Bordeaux puts wine at heart of revival strategy
Friday 27 May 2011
The French "wine capital" of Bordeaux hopes a dramatic new cultural centre dedicated to its best known export can set the seal on this once decaying port's ambitious renewal programme.
The voluptuously rounded structure, dominated by glass and wood, will evoke gigantic drops of wine as they are swirled in a glass and transform the skyline of the historic city from its formerly shabby quayside site.
"It's what we've been waiting for," said Sophie Gaillard, from the Bordeaux tourist office, presenting the blueprints of the 55-million-euro ($78 million) project, due to open in 2014.
Explaining an ambitious design that mimics both wine drops and the swirling Garonne river below, lead architect Anouk Legendre said: "It will be seen from all over the city so it's round, opulent from all sides."
Just the Guggenheim Museum in Bilbao, south of Bordeaux over the border in Spain's Basque Country, transformed the image of one rundown Atlantic port, hopes are high that the wine centre will become a municipal icon.
Both the city and struggling winegrowers should benefit from a project that mayor Alain Juppe's office hopes will generate 750 new jobs, 40 million euros in annual revenue and 400,000 visitors a year.
At the same time, he hopes it will put an end to his city's reputation as a staid and traditional bourgeois provincial town and boost his drive to turn it into a European commercial and cultural capital.
The plans are by Parisian architects X-Tu and London design agency Casson Mann, who aim to transcend Bordeaux in time, geography and terroir - tracing the history of wine through ancient civilisations and far-flung regions.
"Most of the work we do is with existing buildings, this is a fantastic opportunity to work with an architect to make the installation and the buildings a seamless experience," said Roger Mann, co-director of Casson Mann.
"It will be a multi-sensory journey," added co-director Dinah Casson.
Visitors will flow in a route that curves like the Garonne through themed modules, beginning in the subterranean "archaeological level" and winding to an observation level with a panoramic view of the city.
It's seen as fitting that the river has influenced the design, not only because of the Garonn's historical role in the wine trade, but because the waterfront is integral to the urban revitalisation begun by Juppe in 1995.
"The city had lost its role as the locomotive for the region, and it no longer had the political weight to compete with other French or European cities," said Michel Duchene, city council deputy for urban strategy.
"Bordeaux was often referred to as a sleeping beauty."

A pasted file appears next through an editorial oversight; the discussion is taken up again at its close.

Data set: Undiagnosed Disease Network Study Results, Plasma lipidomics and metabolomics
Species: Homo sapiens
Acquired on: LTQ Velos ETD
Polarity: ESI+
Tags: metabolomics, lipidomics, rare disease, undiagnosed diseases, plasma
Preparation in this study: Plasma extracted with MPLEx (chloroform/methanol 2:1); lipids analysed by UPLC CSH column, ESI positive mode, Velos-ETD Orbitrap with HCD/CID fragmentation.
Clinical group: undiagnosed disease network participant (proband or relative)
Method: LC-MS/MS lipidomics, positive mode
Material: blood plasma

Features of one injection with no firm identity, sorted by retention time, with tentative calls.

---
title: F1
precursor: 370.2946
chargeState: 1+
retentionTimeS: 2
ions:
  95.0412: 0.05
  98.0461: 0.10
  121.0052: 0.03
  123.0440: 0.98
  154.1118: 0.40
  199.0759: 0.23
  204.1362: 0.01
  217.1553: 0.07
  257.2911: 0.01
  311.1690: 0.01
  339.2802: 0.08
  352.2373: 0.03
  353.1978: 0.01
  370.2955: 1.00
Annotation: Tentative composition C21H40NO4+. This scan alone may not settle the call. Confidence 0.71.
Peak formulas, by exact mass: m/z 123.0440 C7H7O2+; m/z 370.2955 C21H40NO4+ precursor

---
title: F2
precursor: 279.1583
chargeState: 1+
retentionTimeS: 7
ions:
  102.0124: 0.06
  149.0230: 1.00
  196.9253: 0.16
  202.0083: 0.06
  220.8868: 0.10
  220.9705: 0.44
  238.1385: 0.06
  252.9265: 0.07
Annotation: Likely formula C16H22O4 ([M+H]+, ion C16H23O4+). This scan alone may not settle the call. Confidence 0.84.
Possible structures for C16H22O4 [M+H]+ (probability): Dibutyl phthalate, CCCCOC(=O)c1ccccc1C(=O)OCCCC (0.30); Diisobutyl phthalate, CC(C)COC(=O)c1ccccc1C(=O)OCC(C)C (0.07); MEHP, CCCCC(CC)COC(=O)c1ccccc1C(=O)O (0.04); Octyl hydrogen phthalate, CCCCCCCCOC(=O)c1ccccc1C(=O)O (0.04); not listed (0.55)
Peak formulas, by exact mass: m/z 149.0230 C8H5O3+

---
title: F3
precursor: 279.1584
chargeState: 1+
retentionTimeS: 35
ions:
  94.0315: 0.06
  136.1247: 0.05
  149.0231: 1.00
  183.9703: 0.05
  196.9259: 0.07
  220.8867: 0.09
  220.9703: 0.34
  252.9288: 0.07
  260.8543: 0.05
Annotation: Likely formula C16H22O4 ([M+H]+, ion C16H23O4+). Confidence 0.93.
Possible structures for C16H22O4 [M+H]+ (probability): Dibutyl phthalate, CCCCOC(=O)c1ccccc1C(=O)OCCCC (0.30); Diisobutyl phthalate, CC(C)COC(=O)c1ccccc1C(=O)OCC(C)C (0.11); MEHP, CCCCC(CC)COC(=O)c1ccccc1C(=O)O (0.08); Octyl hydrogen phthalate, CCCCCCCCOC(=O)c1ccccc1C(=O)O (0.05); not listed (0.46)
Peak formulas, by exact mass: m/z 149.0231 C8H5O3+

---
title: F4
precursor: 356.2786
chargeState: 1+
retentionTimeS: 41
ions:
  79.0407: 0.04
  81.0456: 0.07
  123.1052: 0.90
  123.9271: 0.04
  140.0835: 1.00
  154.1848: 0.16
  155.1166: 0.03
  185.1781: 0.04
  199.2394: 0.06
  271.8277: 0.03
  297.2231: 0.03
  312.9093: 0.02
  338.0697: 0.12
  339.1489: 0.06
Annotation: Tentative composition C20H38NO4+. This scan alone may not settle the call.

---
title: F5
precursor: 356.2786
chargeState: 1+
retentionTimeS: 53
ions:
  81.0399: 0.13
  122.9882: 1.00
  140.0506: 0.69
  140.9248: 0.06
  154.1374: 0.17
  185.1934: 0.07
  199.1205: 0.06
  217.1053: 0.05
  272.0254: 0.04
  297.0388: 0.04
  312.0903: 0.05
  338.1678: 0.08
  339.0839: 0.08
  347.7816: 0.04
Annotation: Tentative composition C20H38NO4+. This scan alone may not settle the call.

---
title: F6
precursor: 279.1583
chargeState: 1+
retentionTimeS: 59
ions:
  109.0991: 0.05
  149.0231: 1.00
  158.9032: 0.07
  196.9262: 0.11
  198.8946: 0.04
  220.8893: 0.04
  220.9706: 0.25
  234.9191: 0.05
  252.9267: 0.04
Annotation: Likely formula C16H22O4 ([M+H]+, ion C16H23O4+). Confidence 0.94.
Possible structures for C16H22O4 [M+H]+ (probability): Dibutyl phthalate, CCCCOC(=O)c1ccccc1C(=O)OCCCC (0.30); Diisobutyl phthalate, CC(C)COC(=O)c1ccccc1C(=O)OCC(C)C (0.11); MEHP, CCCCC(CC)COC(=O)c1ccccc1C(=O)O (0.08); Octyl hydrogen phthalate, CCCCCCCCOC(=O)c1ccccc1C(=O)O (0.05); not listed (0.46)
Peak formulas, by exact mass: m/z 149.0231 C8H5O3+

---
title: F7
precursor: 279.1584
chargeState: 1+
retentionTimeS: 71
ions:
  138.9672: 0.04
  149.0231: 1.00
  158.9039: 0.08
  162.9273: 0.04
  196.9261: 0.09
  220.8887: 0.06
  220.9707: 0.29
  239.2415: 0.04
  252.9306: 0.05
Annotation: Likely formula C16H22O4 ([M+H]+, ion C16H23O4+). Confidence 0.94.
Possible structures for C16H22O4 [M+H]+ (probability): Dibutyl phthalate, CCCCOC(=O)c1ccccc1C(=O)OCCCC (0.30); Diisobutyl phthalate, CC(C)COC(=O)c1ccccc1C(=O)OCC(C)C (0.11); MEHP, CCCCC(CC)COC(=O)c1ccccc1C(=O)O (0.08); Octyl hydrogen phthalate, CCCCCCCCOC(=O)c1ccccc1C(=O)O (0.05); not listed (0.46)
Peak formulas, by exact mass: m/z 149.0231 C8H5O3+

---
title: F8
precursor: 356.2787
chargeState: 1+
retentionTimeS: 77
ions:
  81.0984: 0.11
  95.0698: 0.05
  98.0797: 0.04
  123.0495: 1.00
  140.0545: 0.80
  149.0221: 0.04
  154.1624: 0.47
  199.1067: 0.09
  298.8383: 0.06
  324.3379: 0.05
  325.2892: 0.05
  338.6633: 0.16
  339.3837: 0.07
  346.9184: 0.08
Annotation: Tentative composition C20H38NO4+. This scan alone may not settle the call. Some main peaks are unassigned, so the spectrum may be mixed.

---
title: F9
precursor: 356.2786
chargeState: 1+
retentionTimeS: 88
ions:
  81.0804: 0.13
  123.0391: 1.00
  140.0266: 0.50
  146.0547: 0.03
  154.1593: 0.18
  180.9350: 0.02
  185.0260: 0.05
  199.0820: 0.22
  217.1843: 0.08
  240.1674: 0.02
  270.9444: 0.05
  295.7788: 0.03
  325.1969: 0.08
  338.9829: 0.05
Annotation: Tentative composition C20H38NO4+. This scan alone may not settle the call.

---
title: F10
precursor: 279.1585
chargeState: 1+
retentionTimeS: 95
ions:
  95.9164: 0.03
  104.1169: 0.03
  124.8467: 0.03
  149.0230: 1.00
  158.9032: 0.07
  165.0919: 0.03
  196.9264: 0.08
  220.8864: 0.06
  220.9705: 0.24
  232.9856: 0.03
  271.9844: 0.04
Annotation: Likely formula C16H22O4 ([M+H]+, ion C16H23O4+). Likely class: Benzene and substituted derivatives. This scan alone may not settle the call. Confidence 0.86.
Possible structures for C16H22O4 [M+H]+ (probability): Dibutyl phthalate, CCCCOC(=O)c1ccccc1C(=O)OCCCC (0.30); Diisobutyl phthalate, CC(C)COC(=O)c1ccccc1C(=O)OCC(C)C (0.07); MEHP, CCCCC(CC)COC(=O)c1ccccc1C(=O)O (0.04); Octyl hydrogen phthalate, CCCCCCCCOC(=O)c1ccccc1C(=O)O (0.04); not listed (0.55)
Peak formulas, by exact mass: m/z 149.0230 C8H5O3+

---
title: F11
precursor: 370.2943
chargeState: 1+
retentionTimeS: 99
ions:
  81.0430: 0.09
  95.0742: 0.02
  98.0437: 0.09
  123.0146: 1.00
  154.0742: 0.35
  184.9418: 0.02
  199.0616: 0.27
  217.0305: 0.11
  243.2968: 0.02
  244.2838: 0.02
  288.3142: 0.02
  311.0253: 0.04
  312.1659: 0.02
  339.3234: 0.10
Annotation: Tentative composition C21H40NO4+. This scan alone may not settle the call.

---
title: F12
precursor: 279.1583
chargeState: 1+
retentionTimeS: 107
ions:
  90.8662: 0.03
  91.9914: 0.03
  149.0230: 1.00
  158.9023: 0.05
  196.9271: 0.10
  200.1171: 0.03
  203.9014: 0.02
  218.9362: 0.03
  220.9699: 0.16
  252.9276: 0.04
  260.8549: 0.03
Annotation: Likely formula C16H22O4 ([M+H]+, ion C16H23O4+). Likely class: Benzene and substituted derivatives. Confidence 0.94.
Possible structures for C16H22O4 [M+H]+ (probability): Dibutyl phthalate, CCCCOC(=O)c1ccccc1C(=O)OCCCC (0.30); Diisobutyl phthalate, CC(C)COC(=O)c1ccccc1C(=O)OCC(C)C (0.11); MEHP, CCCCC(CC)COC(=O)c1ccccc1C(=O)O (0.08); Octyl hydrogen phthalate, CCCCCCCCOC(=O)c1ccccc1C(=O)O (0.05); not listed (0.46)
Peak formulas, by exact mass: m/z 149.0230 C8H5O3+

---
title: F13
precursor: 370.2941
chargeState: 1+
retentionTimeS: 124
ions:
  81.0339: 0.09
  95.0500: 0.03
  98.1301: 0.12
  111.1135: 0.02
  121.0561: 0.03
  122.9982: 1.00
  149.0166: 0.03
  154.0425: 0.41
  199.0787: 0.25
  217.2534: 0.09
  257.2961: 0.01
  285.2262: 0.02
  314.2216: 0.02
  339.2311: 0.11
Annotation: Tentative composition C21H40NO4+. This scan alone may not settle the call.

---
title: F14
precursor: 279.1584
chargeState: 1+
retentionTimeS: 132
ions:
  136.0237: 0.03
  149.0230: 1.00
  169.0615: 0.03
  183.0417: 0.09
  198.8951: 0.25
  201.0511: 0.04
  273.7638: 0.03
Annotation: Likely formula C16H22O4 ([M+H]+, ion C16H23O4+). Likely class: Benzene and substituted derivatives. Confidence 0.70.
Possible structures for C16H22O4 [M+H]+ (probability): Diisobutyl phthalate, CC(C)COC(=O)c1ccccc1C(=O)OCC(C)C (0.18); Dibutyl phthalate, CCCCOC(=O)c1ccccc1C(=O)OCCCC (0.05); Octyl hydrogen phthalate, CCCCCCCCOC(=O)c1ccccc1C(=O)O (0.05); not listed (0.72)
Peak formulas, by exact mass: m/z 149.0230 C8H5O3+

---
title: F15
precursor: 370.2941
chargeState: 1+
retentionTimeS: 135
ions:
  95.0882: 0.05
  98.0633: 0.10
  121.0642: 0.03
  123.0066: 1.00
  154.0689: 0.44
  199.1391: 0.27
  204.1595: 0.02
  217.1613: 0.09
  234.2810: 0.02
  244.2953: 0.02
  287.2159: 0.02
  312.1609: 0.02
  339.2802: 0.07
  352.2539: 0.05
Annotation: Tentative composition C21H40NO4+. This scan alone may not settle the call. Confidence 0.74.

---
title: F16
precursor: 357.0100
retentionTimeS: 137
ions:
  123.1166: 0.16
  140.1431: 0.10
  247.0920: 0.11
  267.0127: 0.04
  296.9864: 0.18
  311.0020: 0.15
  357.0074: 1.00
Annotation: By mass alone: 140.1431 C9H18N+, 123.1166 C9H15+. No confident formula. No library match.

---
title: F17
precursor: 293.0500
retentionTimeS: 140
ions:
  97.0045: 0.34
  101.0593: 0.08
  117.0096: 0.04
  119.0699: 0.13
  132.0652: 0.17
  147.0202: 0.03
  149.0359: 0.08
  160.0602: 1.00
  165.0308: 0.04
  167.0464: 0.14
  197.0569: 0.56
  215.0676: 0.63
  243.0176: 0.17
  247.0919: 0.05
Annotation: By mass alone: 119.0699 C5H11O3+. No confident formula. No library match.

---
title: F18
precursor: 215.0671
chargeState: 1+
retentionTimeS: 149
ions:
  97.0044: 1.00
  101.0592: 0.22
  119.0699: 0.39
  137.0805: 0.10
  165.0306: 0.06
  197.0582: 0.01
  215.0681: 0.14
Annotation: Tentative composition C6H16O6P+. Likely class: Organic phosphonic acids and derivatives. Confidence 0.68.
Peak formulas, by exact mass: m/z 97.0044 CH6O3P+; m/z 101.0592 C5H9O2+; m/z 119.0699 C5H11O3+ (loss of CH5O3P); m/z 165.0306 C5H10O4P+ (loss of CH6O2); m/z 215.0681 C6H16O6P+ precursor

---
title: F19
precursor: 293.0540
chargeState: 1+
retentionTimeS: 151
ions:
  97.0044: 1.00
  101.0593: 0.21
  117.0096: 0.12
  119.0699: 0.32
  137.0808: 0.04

Dilapidated warehouses and sleazy nightspots lined historic quays. Traffic clogged the streets and 18th century stone facades were black with pollution.
Businesses and the middle class fled the city centre for the unsightly suburban sprawl leaching into the surrounding vineyards, threatening the rural landscape and diluting the city's vitality and purpose.
Juppe undertook a vast public works project to "re-centre" the city around both banks of the Garonne.
Thirteen years and two billion euros later, Bordeaux has undergone a soft revolution, "pleasant and friendly, but rather radical," said Duchene.
The 4.5-kilometre (2.8-mile) quay has become a park with pedestrian and cycle paths, reflecting pool, skate park, sports facilities, shops, trendy restaurants, a farmer's market, gardens and landing dock for cruise ships.
Scrubbed facades give the limestone buildings an elegant, golden hue. A tramway, fewer cars, bike sharing, pedestrian-only zones and redesigned plazas have created a greener, cleaner city.
An EU study found that Bordeaux's bike traffic increased from two to nine percent in the last two years.
"That's the highest increase of any European city," said Duchene.
City gardeners are busy planting a 90-hectare (222-acre) park along the Bastide riverfront opposite the historical quays.
A modern drawbridge whose middle raises like an elevator, currently under construction, will link the new park to the city, just steps from the future site of the wine culture centre.
The Independent travel offers: Discover a world of inspiring destinations
Iceland volcano: Travel agency has 'Volcano hotline' for dare-devil tourists who want to visit Bardarbunga if it erupts
Luton airport voted worst in Britain for second time running
Contactless payment donkey rides are a thing now
August Bank Holiday 2014: Five ways to make the most of it
The 10 Best lightweight luggage
- 1 Jeremy Clarkson 'sees no problem' with his racist language on Top Gear, says BBC
- 3 London restaurant 34 creates champagne glass modelled on Kate Moss’ left breast
- 4 ALS ice bucket challenge co-founder Corey Griffin drowns, aged 27
Richard Dawkins on babies with Down Syndrome: 'Abort it and try again – it would be immoral to bring it into the world'
Scottish independence: English people overwhelmingly want Scotland to stay in the UK
Isis threat: Cameron wants an alliance with Iran
Michael Brown shooting: Chaos erupts on the streets of Ferguson after autopsy shows teenager was shot six times – twice in the head
Bin bag full of cats' heads discovered near Manchester's Curry Mile
Disgusting, frustrating, but intriguing: how the country really feels about its politicians
£6000 - £50000 per annum + Bonus+Benefits+Package: Harrington Starr: Oracle 11...
£17K OTE £30K: Charter Selection: Highly successful and innovative specialist...
£45000 - £55000 per annum + Benefits: Ashdown Group: Working with an exciting ...
£23,000: Sauce Recruitment: A global leader in sports and entertainment is now...